This person was young. He may have had a pretty consistent diet. His activities may have been relatively unchanged through the years. Perhaps these conditions were just right so he could get along without anticoagulation. Few of us can.

This report is something like a news report about a dog with three ears (or something) - it happens, but it's an anomaly and doesn't really apply to most of us.

FWIW - years ago, when I didn't have money for lab tests, but had a supply of coumadin (a doctor friend got it for me), I used a regular weekly dose, and maintained myself on this dose for about three years without testing. When I 'felt' as if my INR was too high or too low, I'd adjust my dose.

STUPID.

In 2009, I was able to get a meter, and never looked back. I've been testing for more than 11 years - used a few different meters - and am now down to one or two (testing with CoaguChek XS and Coag-Sense, for comparison) - although only one meter should be enough. I get a blood draw every month or so.
 

vitdoc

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When On-x did their trial of low INR they added aspirin to the mix. Even then the stroke rate actually was up a bit. They concocted a weird statistic combining stoke + bleeding and stated that for overall events a low INR was OK for their valve. So stopping aspirin and keeping the INR low is sailing in uncharted waters. So to be on the safe side the INR should likely be the same as for any other valve. Unless one craves a stroke.
 

Warrick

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Then there are the people who are aspirin resistant and I think someone was on here a few years back with an onx on aspirin and had issues-

And then I have even come across someone on another site that was on the 1.5-2.0 inr range with an onx and NOT on aspirin, their doctor never put then on it and never mentioned it to them... I certainly tried my best to educate them on the low inr aspirin protocol and explain it was a MUST from onx not just some random doctors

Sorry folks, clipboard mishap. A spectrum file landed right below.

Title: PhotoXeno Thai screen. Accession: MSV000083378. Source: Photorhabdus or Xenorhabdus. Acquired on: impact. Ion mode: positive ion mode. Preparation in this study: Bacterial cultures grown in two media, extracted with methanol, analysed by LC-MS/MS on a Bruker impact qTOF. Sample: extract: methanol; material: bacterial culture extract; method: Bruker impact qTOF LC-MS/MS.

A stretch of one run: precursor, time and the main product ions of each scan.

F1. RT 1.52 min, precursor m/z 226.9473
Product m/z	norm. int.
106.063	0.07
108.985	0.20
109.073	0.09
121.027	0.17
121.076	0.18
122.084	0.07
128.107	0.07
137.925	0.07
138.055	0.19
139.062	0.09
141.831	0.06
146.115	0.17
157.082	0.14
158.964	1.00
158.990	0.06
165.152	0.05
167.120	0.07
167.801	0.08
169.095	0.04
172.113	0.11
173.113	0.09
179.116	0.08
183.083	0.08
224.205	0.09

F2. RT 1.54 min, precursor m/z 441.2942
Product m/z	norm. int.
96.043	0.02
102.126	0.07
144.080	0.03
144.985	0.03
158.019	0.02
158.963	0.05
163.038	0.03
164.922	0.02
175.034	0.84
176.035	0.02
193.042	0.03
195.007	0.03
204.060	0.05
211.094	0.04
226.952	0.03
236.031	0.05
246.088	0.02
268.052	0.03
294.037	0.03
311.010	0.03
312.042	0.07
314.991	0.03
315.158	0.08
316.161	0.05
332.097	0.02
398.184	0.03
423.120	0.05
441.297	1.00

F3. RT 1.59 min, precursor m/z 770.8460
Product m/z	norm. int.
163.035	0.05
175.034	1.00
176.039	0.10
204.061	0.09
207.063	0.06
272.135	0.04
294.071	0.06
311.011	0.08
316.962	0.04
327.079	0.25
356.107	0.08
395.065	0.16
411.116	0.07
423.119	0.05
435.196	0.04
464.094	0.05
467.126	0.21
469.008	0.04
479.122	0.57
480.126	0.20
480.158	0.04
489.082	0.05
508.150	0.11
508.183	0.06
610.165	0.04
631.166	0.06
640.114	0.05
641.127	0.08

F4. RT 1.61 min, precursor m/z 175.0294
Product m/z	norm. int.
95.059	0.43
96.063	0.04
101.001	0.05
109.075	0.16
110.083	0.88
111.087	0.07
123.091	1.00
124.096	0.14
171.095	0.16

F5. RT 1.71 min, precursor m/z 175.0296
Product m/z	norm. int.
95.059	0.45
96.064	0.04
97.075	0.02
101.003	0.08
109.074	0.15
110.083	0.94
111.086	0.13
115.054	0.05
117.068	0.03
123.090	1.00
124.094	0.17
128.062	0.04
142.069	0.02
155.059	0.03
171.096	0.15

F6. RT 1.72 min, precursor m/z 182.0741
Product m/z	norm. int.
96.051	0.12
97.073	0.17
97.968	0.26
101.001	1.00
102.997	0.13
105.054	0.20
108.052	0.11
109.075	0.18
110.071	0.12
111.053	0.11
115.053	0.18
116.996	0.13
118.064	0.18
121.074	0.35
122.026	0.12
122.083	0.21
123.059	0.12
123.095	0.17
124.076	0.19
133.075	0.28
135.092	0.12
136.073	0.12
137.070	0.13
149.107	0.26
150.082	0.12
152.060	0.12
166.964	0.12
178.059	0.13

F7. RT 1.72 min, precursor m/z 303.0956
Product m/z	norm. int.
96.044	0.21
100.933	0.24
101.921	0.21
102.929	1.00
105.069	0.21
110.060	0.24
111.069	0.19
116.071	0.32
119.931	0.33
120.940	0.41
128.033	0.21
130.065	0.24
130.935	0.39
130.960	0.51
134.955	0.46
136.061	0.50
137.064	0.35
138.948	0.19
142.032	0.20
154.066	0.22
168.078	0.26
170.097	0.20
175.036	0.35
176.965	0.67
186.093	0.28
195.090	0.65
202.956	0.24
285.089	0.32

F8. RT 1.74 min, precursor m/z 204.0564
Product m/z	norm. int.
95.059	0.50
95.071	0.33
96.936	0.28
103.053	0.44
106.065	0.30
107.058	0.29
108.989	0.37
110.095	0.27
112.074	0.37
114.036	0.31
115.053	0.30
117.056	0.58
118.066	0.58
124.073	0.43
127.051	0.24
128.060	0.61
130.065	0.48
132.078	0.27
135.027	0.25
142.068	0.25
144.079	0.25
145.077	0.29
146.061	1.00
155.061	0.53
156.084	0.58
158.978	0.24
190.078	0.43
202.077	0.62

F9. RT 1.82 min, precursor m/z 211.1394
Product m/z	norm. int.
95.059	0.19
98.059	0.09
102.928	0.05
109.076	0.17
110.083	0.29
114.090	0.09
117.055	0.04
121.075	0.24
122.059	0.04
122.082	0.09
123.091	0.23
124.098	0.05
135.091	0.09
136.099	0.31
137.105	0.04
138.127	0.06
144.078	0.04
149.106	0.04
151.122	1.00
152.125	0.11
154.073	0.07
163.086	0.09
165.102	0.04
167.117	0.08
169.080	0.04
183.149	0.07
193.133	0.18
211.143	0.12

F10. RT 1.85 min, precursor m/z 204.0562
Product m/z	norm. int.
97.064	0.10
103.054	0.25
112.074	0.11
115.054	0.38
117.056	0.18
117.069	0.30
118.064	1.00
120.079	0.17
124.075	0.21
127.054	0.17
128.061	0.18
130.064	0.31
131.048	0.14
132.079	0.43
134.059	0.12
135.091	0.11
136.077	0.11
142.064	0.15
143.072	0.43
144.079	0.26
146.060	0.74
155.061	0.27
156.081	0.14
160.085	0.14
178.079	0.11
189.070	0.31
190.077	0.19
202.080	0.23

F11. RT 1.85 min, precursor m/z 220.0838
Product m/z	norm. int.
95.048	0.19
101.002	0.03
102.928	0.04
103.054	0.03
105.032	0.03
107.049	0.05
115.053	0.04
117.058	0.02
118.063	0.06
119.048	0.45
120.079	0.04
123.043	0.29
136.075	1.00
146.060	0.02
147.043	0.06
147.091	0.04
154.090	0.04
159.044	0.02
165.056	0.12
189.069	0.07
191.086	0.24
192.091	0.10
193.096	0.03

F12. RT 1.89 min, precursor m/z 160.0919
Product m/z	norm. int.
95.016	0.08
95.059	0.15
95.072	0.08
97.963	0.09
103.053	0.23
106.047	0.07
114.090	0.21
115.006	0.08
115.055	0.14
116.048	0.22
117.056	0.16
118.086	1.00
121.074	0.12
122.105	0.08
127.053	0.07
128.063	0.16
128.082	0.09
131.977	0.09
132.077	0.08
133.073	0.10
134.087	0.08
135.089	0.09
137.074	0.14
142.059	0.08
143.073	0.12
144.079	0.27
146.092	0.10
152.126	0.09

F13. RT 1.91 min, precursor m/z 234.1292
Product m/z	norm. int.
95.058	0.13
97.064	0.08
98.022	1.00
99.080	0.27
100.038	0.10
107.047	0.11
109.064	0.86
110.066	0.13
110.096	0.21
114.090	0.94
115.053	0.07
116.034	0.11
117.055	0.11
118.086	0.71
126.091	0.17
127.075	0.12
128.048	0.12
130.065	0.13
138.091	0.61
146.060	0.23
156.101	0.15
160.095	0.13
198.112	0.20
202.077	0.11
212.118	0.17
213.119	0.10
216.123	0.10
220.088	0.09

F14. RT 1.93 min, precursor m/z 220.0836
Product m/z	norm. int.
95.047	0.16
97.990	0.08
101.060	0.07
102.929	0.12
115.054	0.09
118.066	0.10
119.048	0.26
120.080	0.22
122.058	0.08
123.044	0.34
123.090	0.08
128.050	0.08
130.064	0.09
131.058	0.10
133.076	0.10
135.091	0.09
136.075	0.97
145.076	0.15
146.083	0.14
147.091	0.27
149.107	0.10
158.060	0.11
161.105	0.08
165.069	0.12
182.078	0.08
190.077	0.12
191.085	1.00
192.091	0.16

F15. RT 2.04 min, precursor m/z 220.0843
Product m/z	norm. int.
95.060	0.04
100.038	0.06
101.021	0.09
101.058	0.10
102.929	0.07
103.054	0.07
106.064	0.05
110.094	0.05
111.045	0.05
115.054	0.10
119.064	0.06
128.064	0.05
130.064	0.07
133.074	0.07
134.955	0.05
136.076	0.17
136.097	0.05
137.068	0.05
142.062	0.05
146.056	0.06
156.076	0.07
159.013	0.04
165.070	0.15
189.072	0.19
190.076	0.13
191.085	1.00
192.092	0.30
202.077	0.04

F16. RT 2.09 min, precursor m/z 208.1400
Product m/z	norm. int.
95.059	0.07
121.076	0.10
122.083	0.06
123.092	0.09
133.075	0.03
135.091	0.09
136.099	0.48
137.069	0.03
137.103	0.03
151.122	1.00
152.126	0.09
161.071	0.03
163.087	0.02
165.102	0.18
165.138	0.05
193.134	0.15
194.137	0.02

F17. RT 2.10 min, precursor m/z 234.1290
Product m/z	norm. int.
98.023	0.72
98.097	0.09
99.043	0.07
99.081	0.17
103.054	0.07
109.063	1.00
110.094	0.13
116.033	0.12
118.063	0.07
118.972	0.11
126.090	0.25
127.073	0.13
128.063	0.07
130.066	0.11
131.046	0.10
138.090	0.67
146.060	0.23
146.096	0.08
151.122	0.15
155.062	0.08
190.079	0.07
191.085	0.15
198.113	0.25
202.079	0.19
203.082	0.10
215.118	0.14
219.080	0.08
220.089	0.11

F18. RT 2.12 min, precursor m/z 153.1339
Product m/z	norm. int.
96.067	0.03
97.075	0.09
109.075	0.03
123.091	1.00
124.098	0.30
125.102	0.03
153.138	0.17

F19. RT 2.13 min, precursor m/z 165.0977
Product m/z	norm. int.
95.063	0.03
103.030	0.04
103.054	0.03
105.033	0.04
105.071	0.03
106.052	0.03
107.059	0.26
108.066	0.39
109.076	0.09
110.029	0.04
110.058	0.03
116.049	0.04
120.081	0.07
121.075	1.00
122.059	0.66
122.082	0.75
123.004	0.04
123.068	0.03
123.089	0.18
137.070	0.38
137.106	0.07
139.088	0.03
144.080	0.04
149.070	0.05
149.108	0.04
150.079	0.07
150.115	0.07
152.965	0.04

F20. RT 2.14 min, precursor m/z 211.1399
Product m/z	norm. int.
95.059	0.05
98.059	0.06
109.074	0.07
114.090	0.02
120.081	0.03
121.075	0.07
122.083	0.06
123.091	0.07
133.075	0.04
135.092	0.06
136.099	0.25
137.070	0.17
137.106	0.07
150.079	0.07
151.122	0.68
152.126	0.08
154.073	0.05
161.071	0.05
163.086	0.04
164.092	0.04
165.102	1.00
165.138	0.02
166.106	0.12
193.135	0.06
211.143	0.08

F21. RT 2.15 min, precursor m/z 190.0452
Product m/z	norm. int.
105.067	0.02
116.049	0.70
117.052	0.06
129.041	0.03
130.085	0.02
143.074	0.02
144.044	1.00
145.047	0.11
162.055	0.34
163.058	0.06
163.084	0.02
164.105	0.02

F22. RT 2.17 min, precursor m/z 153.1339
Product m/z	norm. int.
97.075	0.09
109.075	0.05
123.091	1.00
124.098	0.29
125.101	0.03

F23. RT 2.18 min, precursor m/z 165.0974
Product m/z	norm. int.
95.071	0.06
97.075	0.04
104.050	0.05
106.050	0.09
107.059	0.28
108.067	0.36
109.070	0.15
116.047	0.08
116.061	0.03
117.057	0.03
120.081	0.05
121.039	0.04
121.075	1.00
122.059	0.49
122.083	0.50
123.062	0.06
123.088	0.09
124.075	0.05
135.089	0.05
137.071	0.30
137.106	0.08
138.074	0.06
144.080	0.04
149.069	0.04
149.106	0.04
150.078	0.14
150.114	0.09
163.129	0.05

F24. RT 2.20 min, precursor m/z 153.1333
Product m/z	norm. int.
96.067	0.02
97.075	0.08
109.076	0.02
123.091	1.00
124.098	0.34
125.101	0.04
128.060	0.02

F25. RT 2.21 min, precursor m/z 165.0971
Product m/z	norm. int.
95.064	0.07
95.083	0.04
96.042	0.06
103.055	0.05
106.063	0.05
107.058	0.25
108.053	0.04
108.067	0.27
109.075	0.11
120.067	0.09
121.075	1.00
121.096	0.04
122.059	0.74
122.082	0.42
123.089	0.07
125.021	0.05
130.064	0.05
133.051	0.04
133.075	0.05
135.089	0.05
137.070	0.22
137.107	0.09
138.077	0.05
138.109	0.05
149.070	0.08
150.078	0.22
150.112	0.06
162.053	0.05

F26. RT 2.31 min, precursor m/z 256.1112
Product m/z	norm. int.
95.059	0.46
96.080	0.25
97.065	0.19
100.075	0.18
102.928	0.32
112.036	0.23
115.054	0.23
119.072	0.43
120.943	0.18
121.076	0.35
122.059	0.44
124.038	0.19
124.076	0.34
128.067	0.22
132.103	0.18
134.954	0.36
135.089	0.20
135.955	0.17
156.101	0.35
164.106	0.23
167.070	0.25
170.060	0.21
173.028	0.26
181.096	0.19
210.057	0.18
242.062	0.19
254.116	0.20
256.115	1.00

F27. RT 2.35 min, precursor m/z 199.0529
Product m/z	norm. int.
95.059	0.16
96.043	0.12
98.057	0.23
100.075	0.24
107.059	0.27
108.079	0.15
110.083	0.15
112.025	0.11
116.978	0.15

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Warrick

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ATHENS1964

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Then theres the orientation of the valve when its implanted and the effects in turbulance, do they get every valve exactly at the perfect position to the enth degree? I’m guessing the guy who went 33 yrs with no warfarin may have had the perfect implantation or perhaps some other genectic anomaly that prevented a clot.

Ηe may have had a liver metabolism problem
 

slipkid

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As far as 81 mg aspirin is concerned - I had taken it for YEARS without issue. Aspirin makes your platelets less 'sticky.' I'm on Plavix, which does the same thing, because I had a pacemaker implanted and am supposed to be on Plavix for a year - after that, I'll probably go back to the 81 mg aspirin.
I had been taking lose dose aspirin for about 5 years but that was replaced with Plavix after I got a stent put in last fall. I only had to stay on it for a year like what it sounds like is the case with you. I am back on aspirin again now.

Although the effects of low dose aspirin vs plavix making platelets "less sticky" are similar they are way different animals.

As I understand it, Plavix changes your platelets at the time of "birth", making them harder to stick together and do their job for the duration of their lives (they last around 2 weeks I think). Basically making you create a different & less effective type of platelet. Plavix binds to them in some way, becomes part of them, prevents them from getting "activated" by your body in response to bleeding etc. Since this happens to them while the platelets are being created, once you stop taking plavix it takes about 2 weeks or so for those malformed platelets to be replaced by regular ones.

I don't know what aspirin does but I don't think it causes your body to make a different kind of platelet. I think it acts on something else, which platelets need to trigger them, or something like that, making them less effective????

I'm not a Dr or a medical researcher etc but above is my limited understanding anyway.